Last month played host to the London Design Festival, a celebration of the capital’s world-renowned design and creative industries.
While design such as the craftsmanship of furniture and fashion are staples in the LDF calendar, the festival also puts a spotlight on London’s high-quality neighbourhoods which exemplify good urban design.
With a variety of events and installations, these Design Districts demonstrate that successful places are no longer judged by the quality of buildings alone, but on the strength of urban design more widely.
Urban design at its best is a holistic approach which considers the entirety of a place including the public realm, connectivity and community as well as the buildings themselves. Central to this should be the promotion of health and wellbeing among the people that live, work and play in these environments.
The concept of design actively improving people’s mental and physical health has evolved significantly during my time working in real estate, from the days when health was more associated with safety and less with wellbeing. Today, things are more complex, and so they should be. No longer do we look at design as just architectural statements or functionality of spaces, we now see it as a tool to promote health and wellbeing. After all, a city can only thrive if the people in it are thriving too.
The Design for Life report, which we commissioned last year, found that as well as contributing to personal wellbeing and health, better designed urban environments can reduce a reliance on government services and lead to a £15bn boost to the economy by 2050.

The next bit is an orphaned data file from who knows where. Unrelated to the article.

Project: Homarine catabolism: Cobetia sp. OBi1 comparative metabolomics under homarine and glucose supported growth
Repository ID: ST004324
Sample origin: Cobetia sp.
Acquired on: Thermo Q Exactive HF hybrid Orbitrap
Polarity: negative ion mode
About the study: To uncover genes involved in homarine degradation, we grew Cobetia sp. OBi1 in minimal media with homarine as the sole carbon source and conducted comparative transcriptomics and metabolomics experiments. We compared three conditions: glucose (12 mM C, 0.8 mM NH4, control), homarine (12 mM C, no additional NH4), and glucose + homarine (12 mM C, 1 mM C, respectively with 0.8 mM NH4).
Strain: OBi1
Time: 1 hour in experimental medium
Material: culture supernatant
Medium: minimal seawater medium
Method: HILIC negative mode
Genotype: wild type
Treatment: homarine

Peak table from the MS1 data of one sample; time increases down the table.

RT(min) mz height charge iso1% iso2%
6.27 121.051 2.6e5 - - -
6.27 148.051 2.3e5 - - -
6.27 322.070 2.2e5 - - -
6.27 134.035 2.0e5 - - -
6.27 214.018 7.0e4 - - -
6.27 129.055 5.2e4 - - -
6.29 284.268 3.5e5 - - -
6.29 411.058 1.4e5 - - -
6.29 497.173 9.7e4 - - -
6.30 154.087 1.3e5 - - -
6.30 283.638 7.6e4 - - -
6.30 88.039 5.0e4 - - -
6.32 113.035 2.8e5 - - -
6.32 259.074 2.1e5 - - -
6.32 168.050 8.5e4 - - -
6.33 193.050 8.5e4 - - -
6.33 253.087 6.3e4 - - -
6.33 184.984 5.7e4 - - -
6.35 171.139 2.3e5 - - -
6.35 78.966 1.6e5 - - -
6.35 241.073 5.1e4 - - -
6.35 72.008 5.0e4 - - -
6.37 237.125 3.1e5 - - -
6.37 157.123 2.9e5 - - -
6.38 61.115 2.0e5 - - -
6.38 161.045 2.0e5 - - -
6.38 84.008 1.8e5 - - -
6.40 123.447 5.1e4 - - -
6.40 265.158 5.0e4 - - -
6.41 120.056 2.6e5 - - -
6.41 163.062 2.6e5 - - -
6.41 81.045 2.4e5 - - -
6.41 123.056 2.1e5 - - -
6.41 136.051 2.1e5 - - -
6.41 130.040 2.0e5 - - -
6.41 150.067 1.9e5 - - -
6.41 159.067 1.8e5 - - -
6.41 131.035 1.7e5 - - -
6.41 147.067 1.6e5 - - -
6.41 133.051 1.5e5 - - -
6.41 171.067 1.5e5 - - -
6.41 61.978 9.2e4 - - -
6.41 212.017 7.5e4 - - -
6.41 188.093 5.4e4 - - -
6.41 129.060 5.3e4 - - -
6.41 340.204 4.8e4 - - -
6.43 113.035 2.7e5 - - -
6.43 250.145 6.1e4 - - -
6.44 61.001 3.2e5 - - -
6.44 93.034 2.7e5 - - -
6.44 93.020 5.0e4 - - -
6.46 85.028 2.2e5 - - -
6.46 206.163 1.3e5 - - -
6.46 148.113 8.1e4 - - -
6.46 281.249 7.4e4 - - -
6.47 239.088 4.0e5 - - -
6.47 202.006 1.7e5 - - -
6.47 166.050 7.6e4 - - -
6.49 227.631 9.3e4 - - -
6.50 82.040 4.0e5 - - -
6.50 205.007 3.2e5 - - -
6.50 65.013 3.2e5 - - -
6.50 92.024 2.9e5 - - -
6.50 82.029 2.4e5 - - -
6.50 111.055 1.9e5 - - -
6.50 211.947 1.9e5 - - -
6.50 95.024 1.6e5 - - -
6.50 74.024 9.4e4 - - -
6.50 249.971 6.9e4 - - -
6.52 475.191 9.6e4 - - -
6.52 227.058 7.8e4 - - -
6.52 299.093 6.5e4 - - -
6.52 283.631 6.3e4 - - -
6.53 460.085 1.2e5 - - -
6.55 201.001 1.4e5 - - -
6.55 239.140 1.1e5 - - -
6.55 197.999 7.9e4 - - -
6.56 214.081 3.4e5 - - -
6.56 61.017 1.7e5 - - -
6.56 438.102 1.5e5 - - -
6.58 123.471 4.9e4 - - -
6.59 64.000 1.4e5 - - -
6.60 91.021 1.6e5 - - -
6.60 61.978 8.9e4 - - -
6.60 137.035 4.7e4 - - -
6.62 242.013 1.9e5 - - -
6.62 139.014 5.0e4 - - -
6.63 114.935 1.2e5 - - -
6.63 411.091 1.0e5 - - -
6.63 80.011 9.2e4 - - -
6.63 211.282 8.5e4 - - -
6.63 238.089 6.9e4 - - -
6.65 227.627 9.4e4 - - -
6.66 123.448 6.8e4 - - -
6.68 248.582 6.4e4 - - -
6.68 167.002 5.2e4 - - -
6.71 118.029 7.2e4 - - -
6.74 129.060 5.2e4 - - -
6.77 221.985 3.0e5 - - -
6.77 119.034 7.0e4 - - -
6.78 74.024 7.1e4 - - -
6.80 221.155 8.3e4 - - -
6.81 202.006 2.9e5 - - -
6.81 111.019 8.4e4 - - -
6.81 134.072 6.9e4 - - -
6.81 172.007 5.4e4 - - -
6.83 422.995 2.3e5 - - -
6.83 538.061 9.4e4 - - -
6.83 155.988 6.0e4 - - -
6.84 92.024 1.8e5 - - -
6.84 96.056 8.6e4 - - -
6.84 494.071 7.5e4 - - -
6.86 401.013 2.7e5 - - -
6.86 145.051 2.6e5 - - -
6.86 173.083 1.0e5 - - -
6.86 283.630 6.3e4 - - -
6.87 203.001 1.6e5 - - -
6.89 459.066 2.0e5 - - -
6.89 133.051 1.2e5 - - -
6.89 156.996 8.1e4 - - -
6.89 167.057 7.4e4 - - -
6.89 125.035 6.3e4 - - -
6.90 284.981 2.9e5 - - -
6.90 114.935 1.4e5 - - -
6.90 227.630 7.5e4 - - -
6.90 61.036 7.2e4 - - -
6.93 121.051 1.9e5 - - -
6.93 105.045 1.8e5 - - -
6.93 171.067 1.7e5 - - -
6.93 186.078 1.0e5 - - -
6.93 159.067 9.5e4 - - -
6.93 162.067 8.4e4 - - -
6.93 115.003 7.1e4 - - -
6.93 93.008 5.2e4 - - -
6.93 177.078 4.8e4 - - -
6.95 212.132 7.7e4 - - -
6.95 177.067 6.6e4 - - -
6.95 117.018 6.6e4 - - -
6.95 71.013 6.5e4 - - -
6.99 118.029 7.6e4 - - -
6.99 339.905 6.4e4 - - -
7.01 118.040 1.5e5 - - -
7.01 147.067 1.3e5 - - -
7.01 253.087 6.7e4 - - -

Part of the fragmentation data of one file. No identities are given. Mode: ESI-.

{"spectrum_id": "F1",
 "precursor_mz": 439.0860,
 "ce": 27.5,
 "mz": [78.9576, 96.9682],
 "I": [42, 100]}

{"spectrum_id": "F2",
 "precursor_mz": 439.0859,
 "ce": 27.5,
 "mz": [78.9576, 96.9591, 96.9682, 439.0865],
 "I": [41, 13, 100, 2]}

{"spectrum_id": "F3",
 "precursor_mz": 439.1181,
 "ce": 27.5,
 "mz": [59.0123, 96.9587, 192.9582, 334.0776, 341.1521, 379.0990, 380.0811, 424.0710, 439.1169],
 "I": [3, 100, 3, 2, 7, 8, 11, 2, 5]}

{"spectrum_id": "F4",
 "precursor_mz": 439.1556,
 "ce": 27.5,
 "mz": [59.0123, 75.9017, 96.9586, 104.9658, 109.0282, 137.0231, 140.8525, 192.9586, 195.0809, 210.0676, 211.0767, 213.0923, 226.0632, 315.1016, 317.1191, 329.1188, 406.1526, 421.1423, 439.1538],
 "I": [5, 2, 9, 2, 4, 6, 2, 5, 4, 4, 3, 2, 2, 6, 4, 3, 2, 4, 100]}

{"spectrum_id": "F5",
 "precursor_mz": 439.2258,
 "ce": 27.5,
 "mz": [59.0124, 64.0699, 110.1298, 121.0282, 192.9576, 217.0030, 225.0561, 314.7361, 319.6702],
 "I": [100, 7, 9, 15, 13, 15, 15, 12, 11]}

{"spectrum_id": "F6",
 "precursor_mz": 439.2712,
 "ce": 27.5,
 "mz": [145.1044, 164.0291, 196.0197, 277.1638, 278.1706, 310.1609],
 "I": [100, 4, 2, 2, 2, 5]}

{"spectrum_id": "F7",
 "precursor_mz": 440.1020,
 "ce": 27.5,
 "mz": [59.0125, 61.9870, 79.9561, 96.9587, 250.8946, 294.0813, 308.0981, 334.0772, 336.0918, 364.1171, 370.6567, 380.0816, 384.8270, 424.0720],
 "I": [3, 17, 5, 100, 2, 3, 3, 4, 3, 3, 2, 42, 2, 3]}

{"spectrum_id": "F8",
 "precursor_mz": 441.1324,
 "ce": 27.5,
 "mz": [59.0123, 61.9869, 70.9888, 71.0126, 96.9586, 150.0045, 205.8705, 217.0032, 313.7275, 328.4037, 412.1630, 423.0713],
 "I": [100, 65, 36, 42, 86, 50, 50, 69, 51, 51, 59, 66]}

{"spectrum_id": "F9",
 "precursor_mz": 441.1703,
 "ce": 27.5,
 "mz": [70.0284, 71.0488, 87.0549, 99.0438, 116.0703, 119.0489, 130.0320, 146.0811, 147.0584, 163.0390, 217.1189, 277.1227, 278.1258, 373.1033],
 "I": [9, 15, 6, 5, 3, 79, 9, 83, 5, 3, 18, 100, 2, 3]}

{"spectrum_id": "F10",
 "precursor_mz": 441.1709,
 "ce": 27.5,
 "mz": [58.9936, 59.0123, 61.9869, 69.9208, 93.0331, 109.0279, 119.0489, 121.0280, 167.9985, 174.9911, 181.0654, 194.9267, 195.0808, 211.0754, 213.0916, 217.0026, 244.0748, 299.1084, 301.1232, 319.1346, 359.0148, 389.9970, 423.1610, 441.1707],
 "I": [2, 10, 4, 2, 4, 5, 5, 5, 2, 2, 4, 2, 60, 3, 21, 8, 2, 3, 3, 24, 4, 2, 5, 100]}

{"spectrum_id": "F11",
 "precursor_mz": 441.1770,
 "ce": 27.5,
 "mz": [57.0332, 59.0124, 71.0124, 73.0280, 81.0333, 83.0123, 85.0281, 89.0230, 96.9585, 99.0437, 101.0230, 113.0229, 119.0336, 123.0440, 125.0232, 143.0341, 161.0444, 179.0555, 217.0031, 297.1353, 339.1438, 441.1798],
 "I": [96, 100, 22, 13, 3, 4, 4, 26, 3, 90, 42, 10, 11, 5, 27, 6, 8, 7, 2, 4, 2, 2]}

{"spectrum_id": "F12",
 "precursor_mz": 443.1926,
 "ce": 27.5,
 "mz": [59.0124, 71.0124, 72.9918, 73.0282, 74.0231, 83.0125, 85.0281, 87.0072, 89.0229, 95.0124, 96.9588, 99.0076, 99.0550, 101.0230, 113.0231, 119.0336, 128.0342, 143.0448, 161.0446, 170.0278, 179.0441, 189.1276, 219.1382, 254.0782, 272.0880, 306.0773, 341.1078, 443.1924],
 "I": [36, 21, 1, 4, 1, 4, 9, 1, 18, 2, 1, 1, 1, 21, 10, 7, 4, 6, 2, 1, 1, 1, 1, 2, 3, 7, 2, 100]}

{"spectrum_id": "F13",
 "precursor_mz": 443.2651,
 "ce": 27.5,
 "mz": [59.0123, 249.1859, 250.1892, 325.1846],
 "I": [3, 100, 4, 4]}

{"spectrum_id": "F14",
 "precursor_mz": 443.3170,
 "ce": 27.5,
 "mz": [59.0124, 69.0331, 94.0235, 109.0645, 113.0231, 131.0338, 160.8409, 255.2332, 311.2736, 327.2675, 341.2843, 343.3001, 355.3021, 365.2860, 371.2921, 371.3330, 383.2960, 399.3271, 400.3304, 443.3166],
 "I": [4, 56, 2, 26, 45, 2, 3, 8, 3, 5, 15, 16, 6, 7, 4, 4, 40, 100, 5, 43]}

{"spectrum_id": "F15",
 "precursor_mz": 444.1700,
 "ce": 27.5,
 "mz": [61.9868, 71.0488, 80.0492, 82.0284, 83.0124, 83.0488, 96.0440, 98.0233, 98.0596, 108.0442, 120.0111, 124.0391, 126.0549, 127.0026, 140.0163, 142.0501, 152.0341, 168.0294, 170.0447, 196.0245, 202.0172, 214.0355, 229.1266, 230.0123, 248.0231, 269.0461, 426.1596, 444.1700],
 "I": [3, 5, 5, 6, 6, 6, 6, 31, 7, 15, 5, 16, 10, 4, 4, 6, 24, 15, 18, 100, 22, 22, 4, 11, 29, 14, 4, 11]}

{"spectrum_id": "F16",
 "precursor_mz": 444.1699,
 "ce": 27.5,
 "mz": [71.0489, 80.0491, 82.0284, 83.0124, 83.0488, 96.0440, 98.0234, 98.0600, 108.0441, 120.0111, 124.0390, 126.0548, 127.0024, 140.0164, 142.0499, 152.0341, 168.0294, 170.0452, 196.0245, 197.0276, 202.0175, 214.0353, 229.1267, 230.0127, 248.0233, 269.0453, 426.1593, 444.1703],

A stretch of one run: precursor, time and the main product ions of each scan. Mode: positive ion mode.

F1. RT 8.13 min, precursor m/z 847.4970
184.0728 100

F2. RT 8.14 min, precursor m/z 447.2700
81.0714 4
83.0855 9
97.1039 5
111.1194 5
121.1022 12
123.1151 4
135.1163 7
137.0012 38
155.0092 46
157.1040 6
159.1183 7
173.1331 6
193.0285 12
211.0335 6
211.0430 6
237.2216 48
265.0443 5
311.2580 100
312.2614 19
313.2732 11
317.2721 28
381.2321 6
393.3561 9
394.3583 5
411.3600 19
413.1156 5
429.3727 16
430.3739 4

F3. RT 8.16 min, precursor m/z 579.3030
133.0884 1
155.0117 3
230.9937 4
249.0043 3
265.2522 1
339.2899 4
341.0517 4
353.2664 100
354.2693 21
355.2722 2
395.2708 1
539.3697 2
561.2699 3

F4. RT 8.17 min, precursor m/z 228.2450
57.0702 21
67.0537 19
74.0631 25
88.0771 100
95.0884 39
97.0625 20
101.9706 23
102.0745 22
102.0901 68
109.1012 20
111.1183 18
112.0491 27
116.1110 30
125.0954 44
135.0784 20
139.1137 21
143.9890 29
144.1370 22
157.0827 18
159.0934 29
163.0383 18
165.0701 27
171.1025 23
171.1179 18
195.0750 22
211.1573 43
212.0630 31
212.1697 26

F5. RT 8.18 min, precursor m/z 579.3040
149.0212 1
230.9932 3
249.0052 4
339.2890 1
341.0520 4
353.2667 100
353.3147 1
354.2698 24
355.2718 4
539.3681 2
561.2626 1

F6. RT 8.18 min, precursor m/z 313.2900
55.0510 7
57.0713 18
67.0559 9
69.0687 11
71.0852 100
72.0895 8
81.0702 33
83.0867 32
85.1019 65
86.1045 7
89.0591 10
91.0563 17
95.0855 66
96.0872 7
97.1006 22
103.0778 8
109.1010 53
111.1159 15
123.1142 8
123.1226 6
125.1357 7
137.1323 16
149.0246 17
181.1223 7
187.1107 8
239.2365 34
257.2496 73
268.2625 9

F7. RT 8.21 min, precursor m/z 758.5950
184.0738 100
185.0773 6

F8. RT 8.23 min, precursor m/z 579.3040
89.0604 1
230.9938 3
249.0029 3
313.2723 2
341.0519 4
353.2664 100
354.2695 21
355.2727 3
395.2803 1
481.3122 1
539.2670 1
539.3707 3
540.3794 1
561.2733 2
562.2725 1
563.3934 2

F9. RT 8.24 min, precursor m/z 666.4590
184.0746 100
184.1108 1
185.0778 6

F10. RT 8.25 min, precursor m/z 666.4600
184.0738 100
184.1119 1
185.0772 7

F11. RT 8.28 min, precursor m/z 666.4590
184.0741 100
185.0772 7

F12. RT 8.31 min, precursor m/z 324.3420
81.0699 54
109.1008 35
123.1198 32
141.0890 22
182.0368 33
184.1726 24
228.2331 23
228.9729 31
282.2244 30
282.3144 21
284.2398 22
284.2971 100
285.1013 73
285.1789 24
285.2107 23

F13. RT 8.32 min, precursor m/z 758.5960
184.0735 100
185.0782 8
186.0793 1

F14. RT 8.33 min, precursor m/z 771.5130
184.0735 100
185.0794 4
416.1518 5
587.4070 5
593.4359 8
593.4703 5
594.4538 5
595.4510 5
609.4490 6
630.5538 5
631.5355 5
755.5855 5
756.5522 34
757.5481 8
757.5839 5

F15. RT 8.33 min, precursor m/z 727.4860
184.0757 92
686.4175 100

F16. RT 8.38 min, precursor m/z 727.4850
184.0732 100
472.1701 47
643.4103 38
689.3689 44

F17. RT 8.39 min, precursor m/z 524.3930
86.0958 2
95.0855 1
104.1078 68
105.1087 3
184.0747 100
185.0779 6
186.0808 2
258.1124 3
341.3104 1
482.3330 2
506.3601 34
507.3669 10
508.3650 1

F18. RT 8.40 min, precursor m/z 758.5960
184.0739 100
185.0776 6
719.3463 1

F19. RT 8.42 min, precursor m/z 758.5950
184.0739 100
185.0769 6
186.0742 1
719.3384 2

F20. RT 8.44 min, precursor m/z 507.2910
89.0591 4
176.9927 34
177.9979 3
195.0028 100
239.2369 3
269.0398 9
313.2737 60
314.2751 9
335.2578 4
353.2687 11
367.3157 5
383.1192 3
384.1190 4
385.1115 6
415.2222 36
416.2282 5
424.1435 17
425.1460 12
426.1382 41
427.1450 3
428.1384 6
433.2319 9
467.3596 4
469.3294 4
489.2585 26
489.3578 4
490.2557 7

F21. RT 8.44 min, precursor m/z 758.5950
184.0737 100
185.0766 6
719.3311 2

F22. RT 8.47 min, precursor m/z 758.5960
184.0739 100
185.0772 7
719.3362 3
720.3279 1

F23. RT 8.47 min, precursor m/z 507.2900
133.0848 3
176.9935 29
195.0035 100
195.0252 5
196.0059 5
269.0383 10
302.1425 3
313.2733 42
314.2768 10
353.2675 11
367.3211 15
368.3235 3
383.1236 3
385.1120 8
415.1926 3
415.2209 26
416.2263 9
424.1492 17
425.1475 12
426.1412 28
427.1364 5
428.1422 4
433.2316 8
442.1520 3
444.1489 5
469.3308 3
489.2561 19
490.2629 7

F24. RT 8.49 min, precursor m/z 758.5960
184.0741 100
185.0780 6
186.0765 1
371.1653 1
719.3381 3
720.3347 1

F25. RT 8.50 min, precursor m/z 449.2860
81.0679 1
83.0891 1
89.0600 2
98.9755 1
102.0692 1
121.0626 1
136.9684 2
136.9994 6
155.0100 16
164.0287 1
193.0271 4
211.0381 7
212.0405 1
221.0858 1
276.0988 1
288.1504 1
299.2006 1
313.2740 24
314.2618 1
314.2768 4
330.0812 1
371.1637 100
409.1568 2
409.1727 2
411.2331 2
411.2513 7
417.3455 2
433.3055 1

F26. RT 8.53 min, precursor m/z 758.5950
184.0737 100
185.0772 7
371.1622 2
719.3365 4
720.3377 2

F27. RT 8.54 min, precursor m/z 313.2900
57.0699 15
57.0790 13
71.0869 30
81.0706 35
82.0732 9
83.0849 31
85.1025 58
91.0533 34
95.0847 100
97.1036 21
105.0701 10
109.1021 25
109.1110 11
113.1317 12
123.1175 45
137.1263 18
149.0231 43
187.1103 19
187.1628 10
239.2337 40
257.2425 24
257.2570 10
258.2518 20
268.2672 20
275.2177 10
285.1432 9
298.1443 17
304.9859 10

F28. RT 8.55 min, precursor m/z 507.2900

Inspired by our findings we have increased our design-led and people-first approach in future-proofing our places.
No longer do we look at design as just architectural statements or functionality of spaces, we now see it as a tool to promote health and wellbeing. After all, a city can only thrive if the people in it are thriving too
Broadgate is a great example of this. As the largest pedestrianised neighbourhood in central London, the campus offers a rare collection of public spaces, combining the community and feel of the historic piazza with the energy of modern London. In March this year we unveiled plans to transform Exchange Square into a 1.5-acre landscaped park, providing four times more green space and designed to improve wellbeing and accessibility to all in the community.
At Paddington Central, we have spent more than £10m on improving the public realm, including landscaped areas, green walls, outdoor seating, quality walkways, cycle routes and public artwork, all of which help to promote the wellbeing of those that work and live in and around the campus. And at Canada Water we will be creating 12 acres of new open spaces, including a 3.5-acre park, for everyone to enjoy.
With Sadiq Khan’s “Good Growth by Design” programme progressing into its second year and central and local government focusing on ways in which they can stimulate “good growth” around the country, our industry has a critical role to play. But to be successful we need to work together, across the architectural, design and built environment professions to build places that are socially and economically inclusive as well as environmentally sustainable.
Nigel Webb is head of developments at British Land